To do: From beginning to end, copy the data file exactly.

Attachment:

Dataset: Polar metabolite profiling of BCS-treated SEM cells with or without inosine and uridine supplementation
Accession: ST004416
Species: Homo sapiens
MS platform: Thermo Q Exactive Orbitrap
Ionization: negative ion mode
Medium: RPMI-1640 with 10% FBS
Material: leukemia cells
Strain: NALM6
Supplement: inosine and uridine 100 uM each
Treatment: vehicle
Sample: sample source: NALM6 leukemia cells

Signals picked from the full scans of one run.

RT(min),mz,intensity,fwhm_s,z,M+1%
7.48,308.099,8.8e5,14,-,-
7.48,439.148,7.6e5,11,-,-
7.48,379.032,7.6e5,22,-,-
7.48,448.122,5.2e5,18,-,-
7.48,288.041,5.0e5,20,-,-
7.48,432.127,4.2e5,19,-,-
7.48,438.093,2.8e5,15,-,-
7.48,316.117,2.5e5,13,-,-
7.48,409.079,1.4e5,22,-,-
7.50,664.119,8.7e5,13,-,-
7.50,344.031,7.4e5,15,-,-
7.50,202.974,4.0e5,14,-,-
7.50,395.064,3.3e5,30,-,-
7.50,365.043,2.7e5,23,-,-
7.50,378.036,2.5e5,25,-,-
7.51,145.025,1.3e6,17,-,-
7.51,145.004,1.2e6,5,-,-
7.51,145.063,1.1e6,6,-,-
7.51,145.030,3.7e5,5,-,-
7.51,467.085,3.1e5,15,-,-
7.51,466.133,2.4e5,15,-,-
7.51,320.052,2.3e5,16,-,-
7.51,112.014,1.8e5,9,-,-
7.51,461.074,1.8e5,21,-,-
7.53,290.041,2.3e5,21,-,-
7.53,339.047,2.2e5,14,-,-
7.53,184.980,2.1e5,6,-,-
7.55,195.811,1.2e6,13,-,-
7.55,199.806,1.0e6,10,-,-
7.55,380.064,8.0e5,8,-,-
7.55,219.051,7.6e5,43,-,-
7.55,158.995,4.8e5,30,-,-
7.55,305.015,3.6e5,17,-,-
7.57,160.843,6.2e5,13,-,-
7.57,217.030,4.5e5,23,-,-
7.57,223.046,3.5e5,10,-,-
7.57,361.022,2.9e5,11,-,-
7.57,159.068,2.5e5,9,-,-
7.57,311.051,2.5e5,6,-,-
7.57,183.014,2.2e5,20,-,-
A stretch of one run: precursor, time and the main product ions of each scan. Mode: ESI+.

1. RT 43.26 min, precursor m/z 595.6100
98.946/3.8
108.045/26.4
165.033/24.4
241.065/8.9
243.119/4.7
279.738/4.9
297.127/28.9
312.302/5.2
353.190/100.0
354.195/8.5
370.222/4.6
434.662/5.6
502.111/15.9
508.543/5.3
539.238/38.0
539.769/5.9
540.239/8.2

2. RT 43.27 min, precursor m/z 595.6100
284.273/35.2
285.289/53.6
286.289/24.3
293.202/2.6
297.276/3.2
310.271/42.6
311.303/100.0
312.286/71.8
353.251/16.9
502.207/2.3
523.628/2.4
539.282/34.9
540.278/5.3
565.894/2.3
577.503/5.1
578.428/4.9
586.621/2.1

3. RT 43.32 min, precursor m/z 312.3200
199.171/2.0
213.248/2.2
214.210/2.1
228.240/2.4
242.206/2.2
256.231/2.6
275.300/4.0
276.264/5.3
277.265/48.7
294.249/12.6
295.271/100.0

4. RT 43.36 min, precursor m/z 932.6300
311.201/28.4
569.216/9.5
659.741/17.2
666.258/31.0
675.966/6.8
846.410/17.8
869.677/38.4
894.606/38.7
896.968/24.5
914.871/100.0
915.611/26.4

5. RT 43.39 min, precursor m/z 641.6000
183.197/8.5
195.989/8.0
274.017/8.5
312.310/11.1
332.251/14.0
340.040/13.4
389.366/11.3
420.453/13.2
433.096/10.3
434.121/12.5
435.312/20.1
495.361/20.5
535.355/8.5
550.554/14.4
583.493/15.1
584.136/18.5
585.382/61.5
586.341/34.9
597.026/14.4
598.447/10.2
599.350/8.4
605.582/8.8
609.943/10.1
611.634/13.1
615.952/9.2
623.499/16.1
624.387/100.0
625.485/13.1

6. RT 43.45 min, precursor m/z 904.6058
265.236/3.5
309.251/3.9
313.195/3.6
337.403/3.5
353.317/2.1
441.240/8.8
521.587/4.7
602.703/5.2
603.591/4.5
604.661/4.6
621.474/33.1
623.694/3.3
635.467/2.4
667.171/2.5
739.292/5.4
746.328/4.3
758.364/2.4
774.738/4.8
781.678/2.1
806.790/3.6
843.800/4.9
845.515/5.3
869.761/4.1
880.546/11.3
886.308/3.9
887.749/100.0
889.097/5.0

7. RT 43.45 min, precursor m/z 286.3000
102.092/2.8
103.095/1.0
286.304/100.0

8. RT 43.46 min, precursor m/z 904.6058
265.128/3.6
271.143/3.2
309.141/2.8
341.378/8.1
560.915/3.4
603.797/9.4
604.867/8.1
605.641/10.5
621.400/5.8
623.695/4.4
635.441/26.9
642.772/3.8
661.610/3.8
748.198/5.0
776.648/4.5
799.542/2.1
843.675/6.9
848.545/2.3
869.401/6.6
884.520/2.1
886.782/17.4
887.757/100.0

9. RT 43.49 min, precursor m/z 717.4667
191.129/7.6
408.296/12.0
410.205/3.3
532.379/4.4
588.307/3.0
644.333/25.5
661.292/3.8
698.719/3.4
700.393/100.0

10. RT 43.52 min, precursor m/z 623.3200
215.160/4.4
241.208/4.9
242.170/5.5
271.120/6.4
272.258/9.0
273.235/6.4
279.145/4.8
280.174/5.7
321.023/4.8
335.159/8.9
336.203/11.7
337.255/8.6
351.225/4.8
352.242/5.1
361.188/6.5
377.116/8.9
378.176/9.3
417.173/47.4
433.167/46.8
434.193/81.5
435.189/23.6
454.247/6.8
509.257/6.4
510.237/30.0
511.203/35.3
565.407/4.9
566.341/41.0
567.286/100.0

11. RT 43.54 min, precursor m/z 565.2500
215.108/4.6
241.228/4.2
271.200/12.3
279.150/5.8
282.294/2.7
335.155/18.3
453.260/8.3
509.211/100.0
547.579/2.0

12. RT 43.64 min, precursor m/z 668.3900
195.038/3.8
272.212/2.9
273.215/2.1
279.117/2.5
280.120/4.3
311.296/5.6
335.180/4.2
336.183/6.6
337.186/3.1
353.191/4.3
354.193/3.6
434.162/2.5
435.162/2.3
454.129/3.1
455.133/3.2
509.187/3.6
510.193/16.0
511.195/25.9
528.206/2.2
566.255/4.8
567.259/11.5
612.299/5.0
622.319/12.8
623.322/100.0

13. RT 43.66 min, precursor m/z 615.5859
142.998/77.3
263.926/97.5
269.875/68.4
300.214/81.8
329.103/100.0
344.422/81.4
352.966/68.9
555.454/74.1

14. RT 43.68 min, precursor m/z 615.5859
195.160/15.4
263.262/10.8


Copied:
Dataset: Polar metabolite profiling of BCS-treated SEM cells with or without inosine and uridine supplementation
Accession: ST004416
Species: Homo sapiens
MS platform: Thermo Q Exactive Orbitrap
Ionization: negative ion mode
Medium: RPMI-1640 with 10% FBS
Material: leukemia cells
Strain: NALM6
Supplement: inosine and uridine 100 uM each
Treatment: vehicle
Sample: sample source: NALM6 leukemia cells

Signals picked from the full scans of one run.

RT(min),mz,intensity,fwhm_s,z,M+1%
7.48,308.099,8.8e5,14,-,-
7.48,439.148,7.6e5,11,-,-
7.48,379.032,7.6e5,22,-,-
7.48,448.122,5.2e5,18,-,-
7.48,288.041,5.0e5,20,-,-
7.48,432.127,4.2e5,19,-,-
7.48,438.093,2.8e5,15,-,-
7.48,316.117,2.5e5,13,-,-
7.48,409.079,1.4e5,22,-,-
7.50,664.119,8.7e5,13,-,-
7.50,344.031,7.4e5,15,-,-
7.50,202.974,4.0e5,14,-,-
7.50,395.064,3.3e5,30,-,-
7.50,365.043,2.7e5,23,-,-
7.50,378.036,2.5e5,25,-,-
7.51,145.025,1.3e6,17,-,-
7.51,145.004,1.2e6,5,-,-
7.51,145.063,1.1e6,6,-,-
7.51,145.030,3.7e5,5,-,-
7.51,467.085,3.1e5,15,-,-
7.51,466.133,2.4e5,15,-,-
7.51,320.052,2.3e5,16,-,-
7.51,112.014,1.8e5,9,-,-
7.51,461.074,1.8e5,21,-,-
7.53,290.041,2.3e5,21,-,-
7.53,339.047,2.2e5,14,-,-
7.53,184.980,2.1e5,6,-,-
7.55,195.811,1.2e6,13,-,-
7.55,199.806,1.0e6,10,-,-
7.55,380.064,8.0e5,8,-,-
7.55,219.051,7.6e5,43,-,-
7.55,158.995,4.8e5,30,-,-
7.55,305.015,3.6e5,17,-,-
7.57,160.843,6.2e5,13,-,-
7.57,217.030,4.5e5,23,-,-
7.57,223.046,3.5e5,10,-,-
7.57,361.022,2.9e5,11,-,-
7.57,159.068,2.5e5,9,-,-
7.57,311.051,2.5e5,6,-,-
7.57,183.014,2.2e5,20,-,-
A stretch of one run: precursor, time and the main product ions of each scan. Mode: ESI+.

1. RT 43.26 min, precursor m/z 595.6100
98.946/3.8
108.045/26.4
165.033/24.4
241.065/8.9
243.119/4.7
279.738/4.9
297.127/28.9
312.302/5.2
353.190/100.0
354.195/8.5
370.222/4.6
434.662/5.6
502.111/15.9
508.543/5.3
539.238/38.0
539.769/5.9
540.239/8.2

2. RT 43.27 min, precursor m/z 595.6100
284.273/35.2
285.289/53.6
286.289/24.3
293.202/2.6
297.276/3.2
310.271/42.6
311.303/100.0
312.286/71.8
353.251/16.9
502.207/2.3
523.628/2.4
539.282/34.9
540.278/5.3
565.894/2.3
577.503/5.1
578.428/4.9
586.621/2.1

3. RT 43.32 min, precursor m/z 312.3200
199.171/2.0
213.248/2.2
214.210/2.1
228.240/2.4
242.206/2.2
256.231/2.6
275.300/4.0
276.264/5.3
277.265/48.7
294.249/12.6
295.271/100.0

4. RT 43.36 min, precursor m/z 932.6300
311.201/28.4
569.216/9.5
659.741/17.2
666.258/31.0
675.966/6.8
846.410/17.8
869.677/38.4
894.606/38.7
896.968/24.5
914.871/100.0
915.611/26.4

5. RT 43.39 min, precursor m/z 641.6000
183.197/8.5
195.989/8.0
274.017/8.5
312.310/11.1
332.251/14.0
340.040/13.4
389.366/11.3
420.453/13.2
433.096/10.3
434.121/12.5
435.312/20.1
495.361/20.5
535.355/8.5
550.554/14.4
583.493/15.1
584.136/18.5
585.382/61.5
586.341/34.9
597.026/14.4
598.447/10.2
599.350/8.4
605.582/8.8
609.943/10.1
611.634/13.1
615.952/9.2
623.499/16.1
624.387/100.0
625.485/13.1

6. RT 43.45 min, precursor m/z 904.6058
265.236/3.5
309.251/3.9
313.195/3.6
337.403/3.5
353.317/2.1
441.240/8.8
521.587/4.7
602.703/5.2
603.591/4.5
604.661/4.6
621.474/33.1
623.694/3.3
635.467/2.4
667.171/2.5
739.292/5.4
746.328/4.3
758.364/2.4
774.738/4.8
781.678/2.1
806.790/3.6
843.800/4.9
845.515/5.3
869.761/4.1
880.546/11.3
886.308/3.9
887.749/100.0
889.097/5.0

7. RT 43.45 min, precursor m/z 286.3000
102.092/2.8
103.095/1.0
286.304/100.0

8. RT 43.46 min, precursor m/z 904.6058
265.128/3.6
271.143/3.2
309.141/2.8
341.378/8.1
560.915/3.4
603.797/9.4
604.867/8.1
605.641/10.5
621.400/5.8
623.695/4.4
635.441/26.9
642.772/3.8
661.610/3.8
748.198/5.0
776.648/4.5
799.542/2.1
843.675/6.9
848.545/2.3
869.401/6.6
884.520/2.1
886.782/17.4
887.757/100.0

9. RT 43.49 min, precursor m/z 717.4667
191.129/7.6
408.296/12.0
410.205/3.3
532.379/4.4
588.307/3.0
644.333/25.5
661.292/3.8
698.719/3.4
700.393/100.0

10. RT 43.52 min, precursor m/z 623.3200
215.160/4.4
241.208/4.9
242.170/5.5
271.120/6.4
272.258/9.0
273.235/6.4
279.145/4.8
280.174/5.7
321.023/4.8
335.159/8.9
336.203/11.7
337.255/8.6
351.225/4.8
352.242/5.1
361.188/6.5
377.116/8.9
378.176/9.3
417.173/47.4
433.167/46.8
434.193/81.5
435.189/23.6
454.247/6.8
509.257/6.4
510.237/30.0
511.203/35.3
565.407/4.9
566.341/41.0
567.286/100.0

11. RT 43.54 min, precursor m/z 565.2500
215.108/4.6
241.228/4.2
271.200/12.3
279.150/5.8
282.294/2.7
335.155/18.3
453.260/8.3
509.211/100.0
547.579/2.0

12. RT 43.64 min, precursor m/z 668.3900
195.038/3.8
272.212/2.9
273.215/2.1
279.117/2.5
280.120/4.3
311.296/5.6
335.180/4.2
336.183/6.6
337.186/3.1
353.191/4.3
354.193/3.6
434.162/2.5
435.162/2.3
454.129/3.1
455.133/3.2
509.187/3.6
510.193/16.0
511.195/25.9
528.206/2.2
566.255/4.8
567.259/11.5
612.299/5.0
622.319/12.8
623.322/100.0

13. RT 43.66 min, precursor m/z 615.5859
142.998/77.3
263.926/97.5
269.875/68.4
300.214/81.8
329.103/100.0
344.422/81.4
352.966/68.9
555.454/74.1

14. RT 43.68 min, precursor m/z 615.5859
195.160/15.4
263.262/10.8